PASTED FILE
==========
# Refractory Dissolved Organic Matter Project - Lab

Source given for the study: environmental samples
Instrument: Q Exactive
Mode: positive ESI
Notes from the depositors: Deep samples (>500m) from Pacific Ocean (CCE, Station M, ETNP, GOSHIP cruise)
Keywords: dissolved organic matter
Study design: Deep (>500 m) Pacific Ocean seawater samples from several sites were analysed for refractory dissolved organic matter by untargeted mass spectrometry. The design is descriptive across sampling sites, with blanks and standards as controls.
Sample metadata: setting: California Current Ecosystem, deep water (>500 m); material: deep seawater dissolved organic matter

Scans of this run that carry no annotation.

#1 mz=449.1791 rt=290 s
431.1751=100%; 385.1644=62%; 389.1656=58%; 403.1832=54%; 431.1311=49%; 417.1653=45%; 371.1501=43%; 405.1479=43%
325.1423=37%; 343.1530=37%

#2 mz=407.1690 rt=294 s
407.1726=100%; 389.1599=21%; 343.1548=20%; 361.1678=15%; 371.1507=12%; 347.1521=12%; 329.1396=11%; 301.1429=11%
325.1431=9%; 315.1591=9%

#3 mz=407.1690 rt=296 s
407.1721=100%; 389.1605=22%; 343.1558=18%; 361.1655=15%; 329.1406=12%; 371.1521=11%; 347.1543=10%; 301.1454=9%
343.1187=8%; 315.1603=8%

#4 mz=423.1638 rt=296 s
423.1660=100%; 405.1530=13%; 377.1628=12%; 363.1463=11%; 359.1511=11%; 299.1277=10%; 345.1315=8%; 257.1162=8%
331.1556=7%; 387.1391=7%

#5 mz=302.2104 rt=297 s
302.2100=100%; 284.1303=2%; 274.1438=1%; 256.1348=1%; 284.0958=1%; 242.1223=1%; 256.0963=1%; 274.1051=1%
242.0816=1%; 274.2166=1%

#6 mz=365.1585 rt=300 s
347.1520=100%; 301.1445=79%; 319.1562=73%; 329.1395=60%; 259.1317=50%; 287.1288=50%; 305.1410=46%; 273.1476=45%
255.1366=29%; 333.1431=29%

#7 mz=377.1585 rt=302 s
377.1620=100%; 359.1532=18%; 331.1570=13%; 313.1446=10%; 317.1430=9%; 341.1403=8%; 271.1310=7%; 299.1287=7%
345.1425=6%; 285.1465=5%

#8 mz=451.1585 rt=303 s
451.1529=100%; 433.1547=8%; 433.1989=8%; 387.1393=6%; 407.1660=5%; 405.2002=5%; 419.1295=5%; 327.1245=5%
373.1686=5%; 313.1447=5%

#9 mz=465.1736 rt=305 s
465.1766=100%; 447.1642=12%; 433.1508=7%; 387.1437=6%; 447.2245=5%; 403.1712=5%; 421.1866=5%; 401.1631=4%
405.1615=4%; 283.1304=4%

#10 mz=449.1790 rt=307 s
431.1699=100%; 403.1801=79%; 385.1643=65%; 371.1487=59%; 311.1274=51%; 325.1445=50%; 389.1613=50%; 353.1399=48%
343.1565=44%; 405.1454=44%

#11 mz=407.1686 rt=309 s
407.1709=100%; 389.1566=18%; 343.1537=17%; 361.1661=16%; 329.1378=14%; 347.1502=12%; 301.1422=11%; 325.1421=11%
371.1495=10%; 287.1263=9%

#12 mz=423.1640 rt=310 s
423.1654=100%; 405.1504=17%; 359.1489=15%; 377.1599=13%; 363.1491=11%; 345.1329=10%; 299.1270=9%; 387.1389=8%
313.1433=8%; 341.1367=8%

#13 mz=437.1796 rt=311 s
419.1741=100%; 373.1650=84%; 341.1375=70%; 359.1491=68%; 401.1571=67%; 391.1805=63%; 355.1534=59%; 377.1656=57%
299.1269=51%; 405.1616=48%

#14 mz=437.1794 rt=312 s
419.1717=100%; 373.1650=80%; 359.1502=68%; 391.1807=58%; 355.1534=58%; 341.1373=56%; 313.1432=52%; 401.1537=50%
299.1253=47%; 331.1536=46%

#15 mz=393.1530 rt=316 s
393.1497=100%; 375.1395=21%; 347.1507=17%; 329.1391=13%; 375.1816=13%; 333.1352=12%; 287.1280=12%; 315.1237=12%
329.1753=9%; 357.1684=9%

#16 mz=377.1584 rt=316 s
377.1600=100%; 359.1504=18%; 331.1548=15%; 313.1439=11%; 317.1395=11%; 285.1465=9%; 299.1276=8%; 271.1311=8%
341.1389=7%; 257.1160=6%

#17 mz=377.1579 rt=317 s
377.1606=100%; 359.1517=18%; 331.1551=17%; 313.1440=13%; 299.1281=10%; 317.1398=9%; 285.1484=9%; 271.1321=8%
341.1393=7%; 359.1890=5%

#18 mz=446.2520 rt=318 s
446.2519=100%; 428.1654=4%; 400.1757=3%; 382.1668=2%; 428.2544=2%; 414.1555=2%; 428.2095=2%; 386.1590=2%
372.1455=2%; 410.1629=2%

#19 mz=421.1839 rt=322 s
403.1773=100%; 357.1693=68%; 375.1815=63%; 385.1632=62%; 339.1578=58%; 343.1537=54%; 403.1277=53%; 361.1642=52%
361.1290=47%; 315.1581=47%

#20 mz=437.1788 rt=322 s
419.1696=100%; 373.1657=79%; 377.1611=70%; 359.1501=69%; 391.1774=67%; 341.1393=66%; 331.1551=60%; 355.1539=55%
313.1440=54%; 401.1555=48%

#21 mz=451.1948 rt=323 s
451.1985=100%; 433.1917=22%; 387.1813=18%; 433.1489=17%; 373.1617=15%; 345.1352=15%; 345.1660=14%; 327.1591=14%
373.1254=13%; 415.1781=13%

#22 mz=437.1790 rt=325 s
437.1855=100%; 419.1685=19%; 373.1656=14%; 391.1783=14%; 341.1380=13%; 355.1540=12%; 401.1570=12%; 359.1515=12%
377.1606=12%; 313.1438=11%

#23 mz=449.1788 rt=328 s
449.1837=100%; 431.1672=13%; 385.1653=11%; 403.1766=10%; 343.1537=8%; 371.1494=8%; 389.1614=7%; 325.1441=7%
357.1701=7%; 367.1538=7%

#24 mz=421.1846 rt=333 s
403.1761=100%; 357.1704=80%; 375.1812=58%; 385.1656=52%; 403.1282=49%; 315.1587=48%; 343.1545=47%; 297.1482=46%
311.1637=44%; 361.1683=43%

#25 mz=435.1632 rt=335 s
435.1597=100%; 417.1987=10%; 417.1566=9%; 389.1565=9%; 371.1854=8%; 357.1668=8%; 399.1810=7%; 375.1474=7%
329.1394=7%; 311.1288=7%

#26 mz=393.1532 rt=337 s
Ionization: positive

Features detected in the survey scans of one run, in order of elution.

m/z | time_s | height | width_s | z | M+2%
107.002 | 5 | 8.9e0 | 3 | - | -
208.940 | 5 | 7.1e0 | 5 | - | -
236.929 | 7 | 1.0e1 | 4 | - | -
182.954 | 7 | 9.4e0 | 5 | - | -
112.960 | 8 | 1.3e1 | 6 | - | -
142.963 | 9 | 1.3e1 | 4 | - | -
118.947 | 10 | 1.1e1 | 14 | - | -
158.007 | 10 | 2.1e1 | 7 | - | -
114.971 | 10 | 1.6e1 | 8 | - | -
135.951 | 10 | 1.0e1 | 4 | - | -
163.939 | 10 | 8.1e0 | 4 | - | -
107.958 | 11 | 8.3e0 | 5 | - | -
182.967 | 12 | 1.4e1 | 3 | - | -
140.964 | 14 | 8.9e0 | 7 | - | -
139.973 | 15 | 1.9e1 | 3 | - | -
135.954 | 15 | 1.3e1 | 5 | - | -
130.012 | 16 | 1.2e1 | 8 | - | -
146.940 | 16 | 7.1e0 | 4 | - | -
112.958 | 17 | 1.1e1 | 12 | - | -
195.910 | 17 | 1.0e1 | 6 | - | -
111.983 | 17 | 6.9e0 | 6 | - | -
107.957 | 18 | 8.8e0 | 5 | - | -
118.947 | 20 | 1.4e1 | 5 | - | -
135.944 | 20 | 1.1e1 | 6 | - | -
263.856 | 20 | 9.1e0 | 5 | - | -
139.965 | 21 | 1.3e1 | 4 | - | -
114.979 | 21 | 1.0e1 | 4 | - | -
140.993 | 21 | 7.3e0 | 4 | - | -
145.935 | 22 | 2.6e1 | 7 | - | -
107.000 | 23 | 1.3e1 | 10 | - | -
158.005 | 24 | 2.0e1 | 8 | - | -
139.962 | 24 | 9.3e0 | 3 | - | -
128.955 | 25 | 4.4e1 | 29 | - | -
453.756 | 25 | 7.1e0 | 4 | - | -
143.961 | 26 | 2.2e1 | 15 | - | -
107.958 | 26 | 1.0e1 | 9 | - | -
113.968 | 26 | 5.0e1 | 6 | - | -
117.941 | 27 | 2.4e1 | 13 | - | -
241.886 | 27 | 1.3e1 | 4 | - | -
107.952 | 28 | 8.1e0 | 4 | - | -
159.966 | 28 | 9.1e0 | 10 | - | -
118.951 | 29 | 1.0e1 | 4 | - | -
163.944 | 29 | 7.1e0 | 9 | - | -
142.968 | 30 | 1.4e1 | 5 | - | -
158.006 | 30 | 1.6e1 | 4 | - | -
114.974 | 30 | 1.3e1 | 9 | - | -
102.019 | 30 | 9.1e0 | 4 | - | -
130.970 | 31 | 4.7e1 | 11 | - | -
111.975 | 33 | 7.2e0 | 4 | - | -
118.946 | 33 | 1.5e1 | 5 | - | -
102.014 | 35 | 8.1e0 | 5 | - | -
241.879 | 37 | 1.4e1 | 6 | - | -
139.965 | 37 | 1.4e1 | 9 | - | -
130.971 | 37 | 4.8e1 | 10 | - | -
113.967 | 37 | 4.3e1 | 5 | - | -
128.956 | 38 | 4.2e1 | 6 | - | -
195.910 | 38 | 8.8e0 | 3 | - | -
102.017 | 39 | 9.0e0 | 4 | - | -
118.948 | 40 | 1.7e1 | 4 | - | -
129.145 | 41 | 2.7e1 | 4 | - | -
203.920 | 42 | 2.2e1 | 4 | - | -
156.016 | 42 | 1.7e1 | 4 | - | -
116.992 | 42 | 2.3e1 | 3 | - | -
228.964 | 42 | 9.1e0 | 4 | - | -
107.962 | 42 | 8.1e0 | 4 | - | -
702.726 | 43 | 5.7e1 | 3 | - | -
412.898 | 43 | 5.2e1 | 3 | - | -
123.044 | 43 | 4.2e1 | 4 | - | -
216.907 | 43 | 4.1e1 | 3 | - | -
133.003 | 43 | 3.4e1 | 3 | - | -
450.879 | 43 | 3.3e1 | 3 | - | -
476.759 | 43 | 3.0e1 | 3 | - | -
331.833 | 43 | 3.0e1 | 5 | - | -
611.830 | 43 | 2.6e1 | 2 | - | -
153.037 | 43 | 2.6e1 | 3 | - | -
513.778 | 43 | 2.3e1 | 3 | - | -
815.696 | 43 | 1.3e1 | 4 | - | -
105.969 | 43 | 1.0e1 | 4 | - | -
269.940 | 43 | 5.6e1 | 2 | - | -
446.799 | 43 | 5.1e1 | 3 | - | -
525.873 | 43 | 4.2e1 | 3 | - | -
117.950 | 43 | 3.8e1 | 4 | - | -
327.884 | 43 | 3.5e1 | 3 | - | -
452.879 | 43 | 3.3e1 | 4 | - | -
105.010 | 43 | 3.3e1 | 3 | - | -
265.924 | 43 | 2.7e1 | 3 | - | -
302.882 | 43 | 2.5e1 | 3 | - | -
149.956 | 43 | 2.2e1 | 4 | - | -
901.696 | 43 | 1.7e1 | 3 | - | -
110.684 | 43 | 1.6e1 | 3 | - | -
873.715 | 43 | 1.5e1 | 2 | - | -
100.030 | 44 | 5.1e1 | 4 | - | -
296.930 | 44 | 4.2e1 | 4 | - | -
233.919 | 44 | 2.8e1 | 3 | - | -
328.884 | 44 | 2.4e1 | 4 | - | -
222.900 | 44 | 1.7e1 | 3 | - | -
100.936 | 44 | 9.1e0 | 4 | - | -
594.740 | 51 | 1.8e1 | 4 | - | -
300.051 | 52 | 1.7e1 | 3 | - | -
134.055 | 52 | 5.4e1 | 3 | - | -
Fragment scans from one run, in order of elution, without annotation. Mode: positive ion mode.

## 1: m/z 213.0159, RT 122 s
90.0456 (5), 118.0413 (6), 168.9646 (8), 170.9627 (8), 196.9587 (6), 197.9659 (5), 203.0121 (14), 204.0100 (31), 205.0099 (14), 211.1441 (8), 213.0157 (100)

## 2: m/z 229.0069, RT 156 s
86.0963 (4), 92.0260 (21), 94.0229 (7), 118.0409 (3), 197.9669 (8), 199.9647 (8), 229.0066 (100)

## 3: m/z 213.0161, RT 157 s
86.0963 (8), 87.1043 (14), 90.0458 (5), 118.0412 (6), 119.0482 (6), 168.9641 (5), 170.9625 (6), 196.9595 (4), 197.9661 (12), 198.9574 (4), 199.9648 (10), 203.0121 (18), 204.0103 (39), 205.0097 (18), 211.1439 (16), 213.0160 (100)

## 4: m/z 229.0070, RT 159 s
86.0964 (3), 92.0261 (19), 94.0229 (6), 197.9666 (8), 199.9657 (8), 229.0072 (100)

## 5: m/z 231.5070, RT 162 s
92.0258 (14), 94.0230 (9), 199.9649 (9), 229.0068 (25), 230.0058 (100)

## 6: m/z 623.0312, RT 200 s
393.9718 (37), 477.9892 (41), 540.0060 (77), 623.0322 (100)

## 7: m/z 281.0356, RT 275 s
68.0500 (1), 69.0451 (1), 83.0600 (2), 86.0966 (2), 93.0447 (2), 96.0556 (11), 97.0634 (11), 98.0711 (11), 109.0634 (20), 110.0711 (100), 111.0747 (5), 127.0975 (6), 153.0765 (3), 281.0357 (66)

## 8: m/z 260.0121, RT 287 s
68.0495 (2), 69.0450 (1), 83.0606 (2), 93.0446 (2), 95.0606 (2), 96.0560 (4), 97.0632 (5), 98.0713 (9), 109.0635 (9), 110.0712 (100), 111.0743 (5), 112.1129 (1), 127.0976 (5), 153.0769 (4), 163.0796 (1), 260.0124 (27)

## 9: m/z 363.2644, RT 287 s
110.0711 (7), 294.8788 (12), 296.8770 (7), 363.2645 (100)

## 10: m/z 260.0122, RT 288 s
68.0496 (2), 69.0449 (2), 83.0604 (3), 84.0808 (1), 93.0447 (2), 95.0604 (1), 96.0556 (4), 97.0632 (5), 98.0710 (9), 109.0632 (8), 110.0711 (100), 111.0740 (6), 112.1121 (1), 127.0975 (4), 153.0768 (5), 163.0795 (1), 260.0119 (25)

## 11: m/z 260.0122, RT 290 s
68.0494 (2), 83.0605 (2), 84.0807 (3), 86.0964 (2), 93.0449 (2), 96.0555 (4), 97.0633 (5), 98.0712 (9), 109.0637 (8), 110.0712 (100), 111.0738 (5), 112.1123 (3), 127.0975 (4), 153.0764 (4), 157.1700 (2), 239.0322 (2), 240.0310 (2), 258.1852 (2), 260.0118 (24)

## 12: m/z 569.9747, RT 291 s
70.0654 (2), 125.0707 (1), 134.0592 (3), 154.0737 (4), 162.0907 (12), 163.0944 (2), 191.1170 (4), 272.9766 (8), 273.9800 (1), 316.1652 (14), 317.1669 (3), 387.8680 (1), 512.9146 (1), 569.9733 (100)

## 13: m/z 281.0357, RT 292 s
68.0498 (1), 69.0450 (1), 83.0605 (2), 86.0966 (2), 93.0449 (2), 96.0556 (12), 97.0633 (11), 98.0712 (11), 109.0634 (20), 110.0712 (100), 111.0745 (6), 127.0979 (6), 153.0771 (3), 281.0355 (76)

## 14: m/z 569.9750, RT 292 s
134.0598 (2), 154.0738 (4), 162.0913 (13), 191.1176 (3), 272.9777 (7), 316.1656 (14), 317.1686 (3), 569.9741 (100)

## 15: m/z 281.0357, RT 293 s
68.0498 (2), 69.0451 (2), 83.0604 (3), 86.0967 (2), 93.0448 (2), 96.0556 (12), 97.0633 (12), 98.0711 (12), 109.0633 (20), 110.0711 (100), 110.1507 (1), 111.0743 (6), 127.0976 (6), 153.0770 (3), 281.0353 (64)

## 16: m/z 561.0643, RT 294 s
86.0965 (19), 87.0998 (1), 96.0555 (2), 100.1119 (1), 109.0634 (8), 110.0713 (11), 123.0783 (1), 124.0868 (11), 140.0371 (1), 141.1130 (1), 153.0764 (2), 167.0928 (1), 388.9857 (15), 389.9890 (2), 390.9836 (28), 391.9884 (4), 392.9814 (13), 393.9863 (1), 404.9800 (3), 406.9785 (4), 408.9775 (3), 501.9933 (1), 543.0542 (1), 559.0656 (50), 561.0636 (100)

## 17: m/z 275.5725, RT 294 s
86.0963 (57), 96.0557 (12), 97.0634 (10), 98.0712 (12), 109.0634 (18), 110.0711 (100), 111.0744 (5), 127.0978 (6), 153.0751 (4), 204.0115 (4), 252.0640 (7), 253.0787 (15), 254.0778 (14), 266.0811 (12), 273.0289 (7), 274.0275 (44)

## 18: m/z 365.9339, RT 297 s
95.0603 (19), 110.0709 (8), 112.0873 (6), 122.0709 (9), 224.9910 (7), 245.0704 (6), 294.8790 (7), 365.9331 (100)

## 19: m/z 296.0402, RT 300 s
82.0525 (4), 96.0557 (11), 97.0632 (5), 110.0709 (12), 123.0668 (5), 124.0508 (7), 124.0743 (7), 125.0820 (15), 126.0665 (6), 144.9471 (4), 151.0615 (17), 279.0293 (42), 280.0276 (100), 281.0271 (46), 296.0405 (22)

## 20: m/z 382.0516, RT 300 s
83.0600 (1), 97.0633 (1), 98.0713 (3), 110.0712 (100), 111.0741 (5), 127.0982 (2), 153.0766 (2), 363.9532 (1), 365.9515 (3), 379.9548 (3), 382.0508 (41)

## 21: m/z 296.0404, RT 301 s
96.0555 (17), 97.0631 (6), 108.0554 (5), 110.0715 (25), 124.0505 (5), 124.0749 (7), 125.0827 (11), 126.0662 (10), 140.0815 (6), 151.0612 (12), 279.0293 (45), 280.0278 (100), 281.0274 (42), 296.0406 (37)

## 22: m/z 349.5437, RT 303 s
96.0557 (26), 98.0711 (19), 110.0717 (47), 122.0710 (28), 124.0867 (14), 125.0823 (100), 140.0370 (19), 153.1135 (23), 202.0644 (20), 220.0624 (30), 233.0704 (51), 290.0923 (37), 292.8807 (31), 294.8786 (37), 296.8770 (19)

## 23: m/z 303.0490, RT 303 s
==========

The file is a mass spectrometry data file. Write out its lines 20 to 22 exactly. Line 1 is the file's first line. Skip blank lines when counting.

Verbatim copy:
423.1660=100%; 405.1530=13%; 377.1628=12%; 363.1463=11%; 359.1511=11%; 299.1277=10%; 345.1315=8%; 257.1162=8%
331.1556=7%; 387.1391=7%

#5 mz=302.2104 rt=297 s